01 Sep How Much Can A Canadian Court Award You for Pain and Suffering?

You may have heard of injured parties in the United States being awarded millions of dollars for injuries sustained in a car accident. Don’t expect to receive large amounts like that from our Canadian courts because we have a limit on the amount of damages that can be awarded for pain and suffering.  In Wilhelmson v. Dumma, 2017 BCSC 616, the Court awarded the maximum amount, $367,000.  The Plaintiff in that case was the sole survivor of a catastrophic collision and she suffered extensive, life-threatening injuries.

In assessing her pain and suffering damages, the Court considered the following factors.

  1. It was a miracle that the Plaintiff survived the crash. She had to be resuscitated back to life.
  2. The Plaintiff was in a medically induced coma for 25 days and spent a total of 39 days in intensive or traumatic care unit of VGH.
  3. The Plaintiff had 10 surgeries in her first month of hospitalization.
  4. One of the Plaintiff’s doctors described her spinal injury as the worst he had seen. Her prognosis for that injury was negative in terms of the chronic, permanent pain, the possibility of future surgeries and the early degenerative changes he had already begun to see.
  5. The Plaintiff had numerous complications from surgeries including repeated, serious bacterial infections requiring hospitalization, further surgery and aggressive antibiotic treatment.
  6. The Plaintiff’s abdominal injuries were devastating. Her abdomen was severely scarred and disfigured.
  7. The Plaintiff faced a likely future of complications arising from her abdominal injuries because of adhesions, including bowel obstructions which can present as a medical emergency.
  8. The Plaintiff’s clavicle injury was extremely serious.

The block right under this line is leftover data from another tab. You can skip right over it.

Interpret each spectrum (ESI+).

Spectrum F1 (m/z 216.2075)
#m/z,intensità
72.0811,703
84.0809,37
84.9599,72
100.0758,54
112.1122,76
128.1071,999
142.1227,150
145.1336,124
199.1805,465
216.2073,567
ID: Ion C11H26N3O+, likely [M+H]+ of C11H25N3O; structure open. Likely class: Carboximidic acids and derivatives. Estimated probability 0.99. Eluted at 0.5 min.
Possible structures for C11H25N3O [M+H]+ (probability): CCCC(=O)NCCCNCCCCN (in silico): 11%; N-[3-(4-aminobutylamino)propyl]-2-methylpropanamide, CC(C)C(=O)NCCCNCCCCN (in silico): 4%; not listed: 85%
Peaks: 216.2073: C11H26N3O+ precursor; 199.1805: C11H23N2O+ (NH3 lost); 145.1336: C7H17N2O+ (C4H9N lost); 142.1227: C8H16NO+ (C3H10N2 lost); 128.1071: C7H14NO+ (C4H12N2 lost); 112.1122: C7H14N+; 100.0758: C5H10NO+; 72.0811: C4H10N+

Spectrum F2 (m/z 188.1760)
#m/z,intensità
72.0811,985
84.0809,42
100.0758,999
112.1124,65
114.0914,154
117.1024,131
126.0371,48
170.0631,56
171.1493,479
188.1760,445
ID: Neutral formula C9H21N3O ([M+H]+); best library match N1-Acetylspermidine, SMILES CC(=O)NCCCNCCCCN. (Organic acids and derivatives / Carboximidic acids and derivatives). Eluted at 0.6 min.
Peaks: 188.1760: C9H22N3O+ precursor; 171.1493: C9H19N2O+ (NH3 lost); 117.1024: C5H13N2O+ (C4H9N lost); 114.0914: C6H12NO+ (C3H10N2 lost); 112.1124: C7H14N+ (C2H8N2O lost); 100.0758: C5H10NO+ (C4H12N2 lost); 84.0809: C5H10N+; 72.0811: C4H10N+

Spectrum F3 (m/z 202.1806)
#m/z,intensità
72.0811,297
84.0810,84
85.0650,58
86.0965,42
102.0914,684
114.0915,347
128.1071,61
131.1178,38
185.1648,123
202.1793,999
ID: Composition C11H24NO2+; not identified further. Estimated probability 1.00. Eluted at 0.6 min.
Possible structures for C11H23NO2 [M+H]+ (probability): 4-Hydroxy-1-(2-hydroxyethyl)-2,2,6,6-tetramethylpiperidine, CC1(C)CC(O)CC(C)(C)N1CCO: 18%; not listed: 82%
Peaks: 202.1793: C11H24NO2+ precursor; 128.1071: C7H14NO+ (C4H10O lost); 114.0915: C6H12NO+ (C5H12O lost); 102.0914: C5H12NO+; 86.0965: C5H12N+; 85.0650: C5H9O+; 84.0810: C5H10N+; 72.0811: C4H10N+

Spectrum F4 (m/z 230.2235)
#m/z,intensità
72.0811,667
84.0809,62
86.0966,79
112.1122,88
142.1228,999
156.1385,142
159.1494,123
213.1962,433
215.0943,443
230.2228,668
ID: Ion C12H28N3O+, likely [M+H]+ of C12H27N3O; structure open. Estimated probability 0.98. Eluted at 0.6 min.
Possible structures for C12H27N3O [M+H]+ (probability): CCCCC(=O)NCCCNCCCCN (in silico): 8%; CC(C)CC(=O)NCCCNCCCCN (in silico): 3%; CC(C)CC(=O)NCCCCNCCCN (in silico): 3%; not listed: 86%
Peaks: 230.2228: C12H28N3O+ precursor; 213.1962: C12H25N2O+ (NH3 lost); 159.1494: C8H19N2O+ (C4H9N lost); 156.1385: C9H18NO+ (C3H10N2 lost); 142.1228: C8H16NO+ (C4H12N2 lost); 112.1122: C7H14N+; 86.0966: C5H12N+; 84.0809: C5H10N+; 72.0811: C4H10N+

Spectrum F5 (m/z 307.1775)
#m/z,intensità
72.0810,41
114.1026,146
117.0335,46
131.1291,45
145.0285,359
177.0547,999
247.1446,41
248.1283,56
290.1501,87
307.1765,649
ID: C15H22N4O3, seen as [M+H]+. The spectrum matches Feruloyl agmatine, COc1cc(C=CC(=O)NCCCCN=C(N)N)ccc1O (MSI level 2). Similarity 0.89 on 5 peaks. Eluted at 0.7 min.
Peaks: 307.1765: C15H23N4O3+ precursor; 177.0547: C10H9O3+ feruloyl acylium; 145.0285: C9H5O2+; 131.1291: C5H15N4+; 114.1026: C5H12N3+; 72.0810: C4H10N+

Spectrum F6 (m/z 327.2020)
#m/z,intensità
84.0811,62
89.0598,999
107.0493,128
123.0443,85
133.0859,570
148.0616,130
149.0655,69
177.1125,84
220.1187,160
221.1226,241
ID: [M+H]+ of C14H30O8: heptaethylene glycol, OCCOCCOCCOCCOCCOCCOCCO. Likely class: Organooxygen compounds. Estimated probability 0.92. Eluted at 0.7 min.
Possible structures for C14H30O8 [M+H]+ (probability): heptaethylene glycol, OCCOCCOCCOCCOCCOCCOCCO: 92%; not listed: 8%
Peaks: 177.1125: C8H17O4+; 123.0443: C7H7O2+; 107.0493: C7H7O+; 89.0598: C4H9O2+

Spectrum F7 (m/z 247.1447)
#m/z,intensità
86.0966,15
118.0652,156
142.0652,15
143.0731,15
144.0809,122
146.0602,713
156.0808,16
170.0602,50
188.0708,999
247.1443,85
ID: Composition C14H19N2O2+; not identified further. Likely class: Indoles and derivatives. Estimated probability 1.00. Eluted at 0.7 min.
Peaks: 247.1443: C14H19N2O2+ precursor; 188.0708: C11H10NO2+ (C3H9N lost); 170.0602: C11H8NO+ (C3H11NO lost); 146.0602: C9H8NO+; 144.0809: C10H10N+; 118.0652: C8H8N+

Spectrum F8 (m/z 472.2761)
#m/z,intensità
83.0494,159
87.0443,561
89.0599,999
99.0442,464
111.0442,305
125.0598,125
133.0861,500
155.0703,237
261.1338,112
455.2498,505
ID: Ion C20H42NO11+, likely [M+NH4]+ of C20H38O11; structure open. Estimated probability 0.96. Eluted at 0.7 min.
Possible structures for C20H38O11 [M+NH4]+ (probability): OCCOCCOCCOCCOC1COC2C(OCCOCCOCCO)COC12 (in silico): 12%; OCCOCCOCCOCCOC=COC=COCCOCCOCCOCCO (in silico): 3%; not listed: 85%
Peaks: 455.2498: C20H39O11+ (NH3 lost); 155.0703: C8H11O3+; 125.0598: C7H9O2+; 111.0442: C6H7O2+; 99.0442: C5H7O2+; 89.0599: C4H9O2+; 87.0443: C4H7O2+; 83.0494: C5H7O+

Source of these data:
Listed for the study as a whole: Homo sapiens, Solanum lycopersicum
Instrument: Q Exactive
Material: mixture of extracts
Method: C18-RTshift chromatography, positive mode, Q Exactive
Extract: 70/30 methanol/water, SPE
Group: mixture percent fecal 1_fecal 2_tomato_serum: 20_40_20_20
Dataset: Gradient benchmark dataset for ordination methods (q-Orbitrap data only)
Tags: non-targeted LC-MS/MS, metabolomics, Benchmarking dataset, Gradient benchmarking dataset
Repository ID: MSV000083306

9. The Plaintiff will suffer chronic, permanent daily pain from her injuries.
  10. The Plaintiff has permanent “pins and needles” and loss of sensation.
  11. The Plaintiff has an aortic stent.
  12. The Plaintiff’s voice will never be the same and she is unlikely to be able to project her voice in a noisy environment.
  13. Although her hair has grown back, the Plaintiff has spots of permanent baldness.
  14. The Plaintiff suffers from moderate to severe PTSD and night-mares.
  15. The Plaintiff has panic attacks and anxiety.
  16. The Plaintiff has great difficulty sleeping. It is an understatement to say her ability to cope with difficult or traumatic events in the future is fragile.
  17. These psychological injuries make the Plaintiff more vulnerable to depression, which she has had to a severe degree.
  18. The Plaintiff has attempted suicide.
  19. The Plaintiff has difficulty concentrating, loses focuses and has trouble being organized.
  20. The Plaintiff’s injuries have robbed her of the ability to earn income by working.
  21. The love of her life died in the collision;
  22. The Plaintiff had to abort a child she wanted to carry due to the potential health complications of a pregnancy.
  23. The Plaintiff cannot safely carry a child in the future.
  24. The Plaintiff’s injuries impair the likelihood she will be able to receive financial benefit from a life partner.

The Court awarded the Plaintiff the maximum pain and suffering award in Canada: $367,000.

To read more about this case, please click this link: http://www.cbc.ca/news/canada/british-columbia/mikaela-wilhelmson-surrey-crash-icbc-lawsuit-4-million-settlement-surrogacy-1.4077942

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